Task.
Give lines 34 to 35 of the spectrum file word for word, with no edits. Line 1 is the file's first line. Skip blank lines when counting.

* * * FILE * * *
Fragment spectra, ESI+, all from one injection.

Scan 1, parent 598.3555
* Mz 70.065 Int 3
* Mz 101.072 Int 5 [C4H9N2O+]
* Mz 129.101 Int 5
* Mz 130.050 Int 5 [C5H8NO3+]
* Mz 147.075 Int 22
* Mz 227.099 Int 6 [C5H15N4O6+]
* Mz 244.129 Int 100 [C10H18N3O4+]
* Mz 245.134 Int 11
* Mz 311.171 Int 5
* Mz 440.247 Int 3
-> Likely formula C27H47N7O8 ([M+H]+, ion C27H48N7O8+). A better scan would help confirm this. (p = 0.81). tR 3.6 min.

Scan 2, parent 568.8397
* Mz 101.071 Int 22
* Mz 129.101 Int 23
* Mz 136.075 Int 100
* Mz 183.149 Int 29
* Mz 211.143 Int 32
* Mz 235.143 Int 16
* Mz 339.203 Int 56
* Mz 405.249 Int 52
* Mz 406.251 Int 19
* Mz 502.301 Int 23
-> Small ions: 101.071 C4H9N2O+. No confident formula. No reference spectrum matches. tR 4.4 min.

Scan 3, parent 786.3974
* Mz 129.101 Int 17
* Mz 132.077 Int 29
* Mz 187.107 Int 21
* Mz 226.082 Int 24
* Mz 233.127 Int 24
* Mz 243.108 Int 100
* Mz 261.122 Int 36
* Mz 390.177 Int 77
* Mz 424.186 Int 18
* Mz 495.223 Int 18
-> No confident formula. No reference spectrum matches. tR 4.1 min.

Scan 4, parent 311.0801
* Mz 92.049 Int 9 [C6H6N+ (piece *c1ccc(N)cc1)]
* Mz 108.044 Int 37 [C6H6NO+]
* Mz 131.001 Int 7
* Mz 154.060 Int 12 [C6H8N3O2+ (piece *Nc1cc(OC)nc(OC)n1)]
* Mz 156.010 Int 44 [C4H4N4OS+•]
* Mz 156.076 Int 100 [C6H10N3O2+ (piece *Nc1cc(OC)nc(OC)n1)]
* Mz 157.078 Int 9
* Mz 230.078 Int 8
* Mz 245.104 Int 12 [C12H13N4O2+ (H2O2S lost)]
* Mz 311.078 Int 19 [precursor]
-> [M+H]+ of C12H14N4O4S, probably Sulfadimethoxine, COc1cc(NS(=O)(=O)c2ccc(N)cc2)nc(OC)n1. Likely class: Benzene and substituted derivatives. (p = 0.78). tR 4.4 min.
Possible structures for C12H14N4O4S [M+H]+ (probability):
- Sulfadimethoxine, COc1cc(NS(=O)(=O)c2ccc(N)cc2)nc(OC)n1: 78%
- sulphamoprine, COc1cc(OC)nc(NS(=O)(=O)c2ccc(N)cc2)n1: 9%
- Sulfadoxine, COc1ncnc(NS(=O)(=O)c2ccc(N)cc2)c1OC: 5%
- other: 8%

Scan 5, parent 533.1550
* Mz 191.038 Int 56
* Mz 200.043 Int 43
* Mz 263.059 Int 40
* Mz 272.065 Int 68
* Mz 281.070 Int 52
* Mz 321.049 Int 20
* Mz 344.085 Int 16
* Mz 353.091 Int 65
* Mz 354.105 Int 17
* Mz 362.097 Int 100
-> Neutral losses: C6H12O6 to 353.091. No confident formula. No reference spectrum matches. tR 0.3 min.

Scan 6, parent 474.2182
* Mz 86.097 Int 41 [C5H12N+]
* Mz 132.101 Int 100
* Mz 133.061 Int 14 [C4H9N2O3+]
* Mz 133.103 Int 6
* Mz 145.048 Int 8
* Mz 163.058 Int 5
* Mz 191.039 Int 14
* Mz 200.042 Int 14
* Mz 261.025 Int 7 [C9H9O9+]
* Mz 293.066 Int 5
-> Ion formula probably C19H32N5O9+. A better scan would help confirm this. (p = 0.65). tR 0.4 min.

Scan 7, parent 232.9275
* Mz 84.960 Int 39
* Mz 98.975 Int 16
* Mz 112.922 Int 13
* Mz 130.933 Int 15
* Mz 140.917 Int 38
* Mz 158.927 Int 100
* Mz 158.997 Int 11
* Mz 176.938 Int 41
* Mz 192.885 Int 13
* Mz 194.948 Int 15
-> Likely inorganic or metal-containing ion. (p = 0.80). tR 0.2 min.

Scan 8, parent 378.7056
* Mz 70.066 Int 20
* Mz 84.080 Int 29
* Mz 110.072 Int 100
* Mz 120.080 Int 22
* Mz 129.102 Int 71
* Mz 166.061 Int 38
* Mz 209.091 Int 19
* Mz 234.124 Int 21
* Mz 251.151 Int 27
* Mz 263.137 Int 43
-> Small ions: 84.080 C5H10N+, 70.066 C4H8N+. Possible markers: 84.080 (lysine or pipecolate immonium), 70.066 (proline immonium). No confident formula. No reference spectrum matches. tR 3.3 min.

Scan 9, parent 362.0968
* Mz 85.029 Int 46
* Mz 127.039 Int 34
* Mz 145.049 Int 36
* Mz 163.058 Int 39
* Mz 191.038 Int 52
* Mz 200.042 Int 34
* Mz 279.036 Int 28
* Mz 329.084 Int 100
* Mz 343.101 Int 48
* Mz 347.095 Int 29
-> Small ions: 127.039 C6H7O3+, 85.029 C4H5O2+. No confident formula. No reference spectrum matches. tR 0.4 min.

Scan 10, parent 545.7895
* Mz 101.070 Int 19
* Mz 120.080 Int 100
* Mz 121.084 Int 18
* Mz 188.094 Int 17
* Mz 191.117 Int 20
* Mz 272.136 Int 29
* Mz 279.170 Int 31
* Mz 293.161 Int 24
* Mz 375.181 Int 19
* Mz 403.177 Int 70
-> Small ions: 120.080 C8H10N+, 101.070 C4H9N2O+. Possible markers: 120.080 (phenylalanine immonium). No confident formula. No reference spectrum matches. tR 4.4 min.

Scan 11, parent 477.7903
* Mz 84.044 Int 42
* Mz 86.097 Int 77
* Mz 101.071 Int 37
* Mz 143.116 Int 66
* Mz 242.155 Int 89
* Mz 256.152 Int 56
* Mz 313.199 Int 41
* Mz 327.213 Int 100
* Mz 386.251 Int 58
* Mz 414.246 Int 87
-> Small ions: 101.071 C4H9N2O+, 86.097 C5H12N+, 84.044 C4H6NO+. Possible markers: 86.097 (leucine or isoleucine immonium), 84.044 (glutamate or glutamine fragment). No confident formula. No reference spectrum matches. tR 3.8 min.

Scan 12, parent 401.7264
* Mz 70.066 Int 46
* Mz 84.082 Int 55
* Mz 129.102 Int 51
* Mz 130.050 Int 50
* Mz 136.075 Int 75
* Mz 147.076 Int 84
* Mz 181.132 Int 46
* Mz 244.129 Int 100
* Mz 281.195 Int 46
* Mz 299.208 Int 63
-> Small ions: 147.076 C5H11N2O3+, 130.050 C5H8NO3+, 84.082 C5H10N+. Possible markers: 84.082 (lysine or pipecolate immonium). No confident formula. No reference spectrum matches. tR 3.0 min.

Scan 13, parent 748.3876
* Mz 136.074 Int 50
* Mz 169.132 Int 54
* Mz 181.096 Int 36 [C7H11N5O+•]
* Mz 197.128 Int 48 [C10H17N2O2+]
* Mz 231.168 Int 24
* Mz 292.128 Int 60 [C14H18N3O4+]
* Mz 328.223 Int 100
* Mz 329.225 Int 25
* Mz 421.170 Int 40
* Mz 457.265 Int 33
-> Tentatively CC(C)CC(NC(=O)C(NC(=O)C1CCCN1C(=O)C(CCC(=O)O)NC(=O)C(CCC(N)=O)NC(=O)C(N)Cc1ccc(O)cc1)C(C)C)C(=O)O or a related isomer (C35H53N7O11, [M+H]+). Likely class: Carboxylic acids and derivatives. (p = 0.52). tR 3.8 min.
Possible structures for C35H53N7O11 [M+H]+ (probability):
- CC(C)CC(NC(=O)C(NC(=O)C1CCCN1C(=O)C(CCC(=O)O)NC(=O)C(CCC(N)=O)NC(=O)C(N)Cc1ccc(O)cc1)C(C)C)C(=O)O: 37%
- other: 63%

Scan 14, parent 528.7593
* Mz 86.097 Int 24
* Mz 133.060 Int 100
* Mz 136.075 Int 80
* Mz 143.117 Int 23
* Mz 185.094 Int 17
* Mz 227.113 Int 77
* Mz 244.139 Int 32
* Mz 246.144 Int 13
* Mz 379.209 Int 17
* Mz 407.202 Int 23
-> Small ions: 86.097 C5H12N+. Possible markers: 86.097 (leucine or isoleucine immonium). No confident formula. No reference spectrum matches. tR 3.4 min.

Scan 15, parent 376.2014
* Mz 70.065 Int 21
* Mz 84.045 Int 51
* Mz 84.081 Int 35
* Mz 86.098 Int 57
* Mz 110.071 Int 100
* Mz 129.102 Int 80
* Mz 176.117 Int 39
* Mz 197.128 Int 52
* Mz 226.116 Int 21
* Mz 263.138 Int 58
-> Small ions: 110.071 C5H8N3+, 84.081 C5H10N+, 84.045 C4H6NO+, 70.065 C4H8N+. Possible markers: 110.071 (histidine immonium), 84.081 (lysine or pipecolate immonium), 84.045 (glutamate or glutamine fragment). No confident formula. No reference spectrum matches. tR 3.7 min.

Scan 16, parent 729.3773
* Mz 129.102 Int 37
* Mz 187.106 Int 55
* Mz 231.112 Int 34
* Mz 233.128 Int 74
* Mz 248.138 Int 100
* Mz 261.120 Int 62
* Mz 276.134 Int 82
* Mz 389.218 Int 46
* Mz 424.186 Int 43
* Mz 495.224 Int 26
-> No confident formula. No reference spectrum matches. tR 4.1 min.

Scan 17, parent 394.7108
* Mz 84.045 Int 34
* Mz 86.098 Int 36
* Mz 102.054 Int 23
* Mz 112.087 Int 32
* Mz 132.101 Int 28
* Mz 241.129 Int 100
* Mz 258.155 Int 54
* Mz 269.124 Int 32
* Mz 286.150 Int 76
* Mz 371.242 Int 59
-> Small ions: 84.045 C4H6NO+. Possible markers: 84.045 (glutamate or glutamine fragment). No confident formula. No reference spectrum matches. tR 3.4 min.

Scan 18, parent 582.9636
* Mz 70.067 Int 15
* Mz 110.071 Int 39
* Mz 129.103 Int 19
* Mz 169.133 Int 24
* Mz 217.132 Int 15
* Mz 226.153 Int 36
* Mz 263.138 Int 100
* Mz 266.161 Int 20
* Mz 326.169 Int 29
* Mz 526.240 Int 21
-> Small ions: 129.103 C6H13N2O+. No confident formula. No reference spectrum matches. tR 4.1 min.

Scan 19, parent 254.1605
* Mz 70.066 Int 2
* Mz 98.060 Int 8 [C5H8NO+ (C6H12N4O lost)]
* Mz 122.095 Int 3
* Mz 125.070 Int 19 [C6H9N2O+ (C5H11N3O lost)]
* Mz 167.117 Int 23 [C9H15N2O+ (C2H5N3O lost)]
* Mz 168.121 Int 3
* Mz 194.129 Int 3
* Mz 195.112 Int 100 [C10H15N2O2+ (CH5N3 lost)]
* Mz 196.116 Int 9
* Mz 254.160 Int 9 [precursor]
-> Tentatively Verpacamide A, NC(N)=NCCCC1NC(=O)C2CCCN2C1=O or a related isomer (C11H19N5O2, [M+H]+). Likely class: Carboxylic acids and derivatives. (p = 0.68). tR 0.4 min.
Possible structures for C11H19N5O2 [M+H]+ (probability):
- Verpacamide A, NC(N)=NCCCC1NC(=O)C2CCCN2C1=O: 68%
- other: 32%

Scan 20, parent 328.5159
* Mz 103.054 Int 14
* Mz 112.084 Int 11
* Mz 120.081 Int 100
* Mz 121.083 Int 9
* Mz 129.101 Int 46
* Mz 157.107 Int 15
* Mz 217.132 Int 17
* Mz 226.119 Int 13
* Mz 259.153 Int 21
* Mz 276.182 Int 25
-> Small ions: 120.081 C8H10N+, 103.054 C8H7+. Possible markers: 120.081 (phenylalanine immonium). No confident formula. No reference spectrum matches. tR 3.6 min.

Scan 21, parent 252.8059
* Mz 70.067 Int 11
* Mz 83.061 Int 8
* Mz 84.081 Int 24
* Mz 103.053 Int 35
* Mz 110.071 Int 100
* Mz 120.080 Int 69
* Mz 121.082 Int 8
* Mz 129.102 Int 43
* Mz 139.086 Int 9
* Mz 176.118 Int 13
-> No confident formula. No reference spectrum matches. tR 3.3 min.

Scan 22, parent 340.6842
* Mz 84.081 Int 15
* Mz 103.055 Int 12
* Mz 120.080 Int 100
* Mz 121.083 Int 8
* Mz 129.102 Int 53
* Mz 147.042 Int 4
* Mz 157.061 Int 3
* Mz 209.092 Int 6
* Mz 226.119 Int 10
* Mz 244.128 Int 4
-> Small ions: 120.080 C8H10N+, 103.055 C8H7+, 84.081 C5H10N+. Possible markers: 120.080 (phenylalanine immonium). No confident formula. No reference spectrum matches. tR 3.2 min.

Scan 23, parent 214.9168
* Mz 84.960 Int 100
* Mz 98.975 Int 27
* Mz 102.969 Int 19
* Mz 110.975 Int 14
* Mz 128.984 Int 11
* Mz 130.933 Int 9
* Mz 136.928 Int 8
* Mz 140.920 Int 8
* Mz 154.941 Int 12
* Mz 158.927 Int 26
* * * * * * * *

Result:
* Mz 390.177 Int 77
* Mz 424.186 Int 18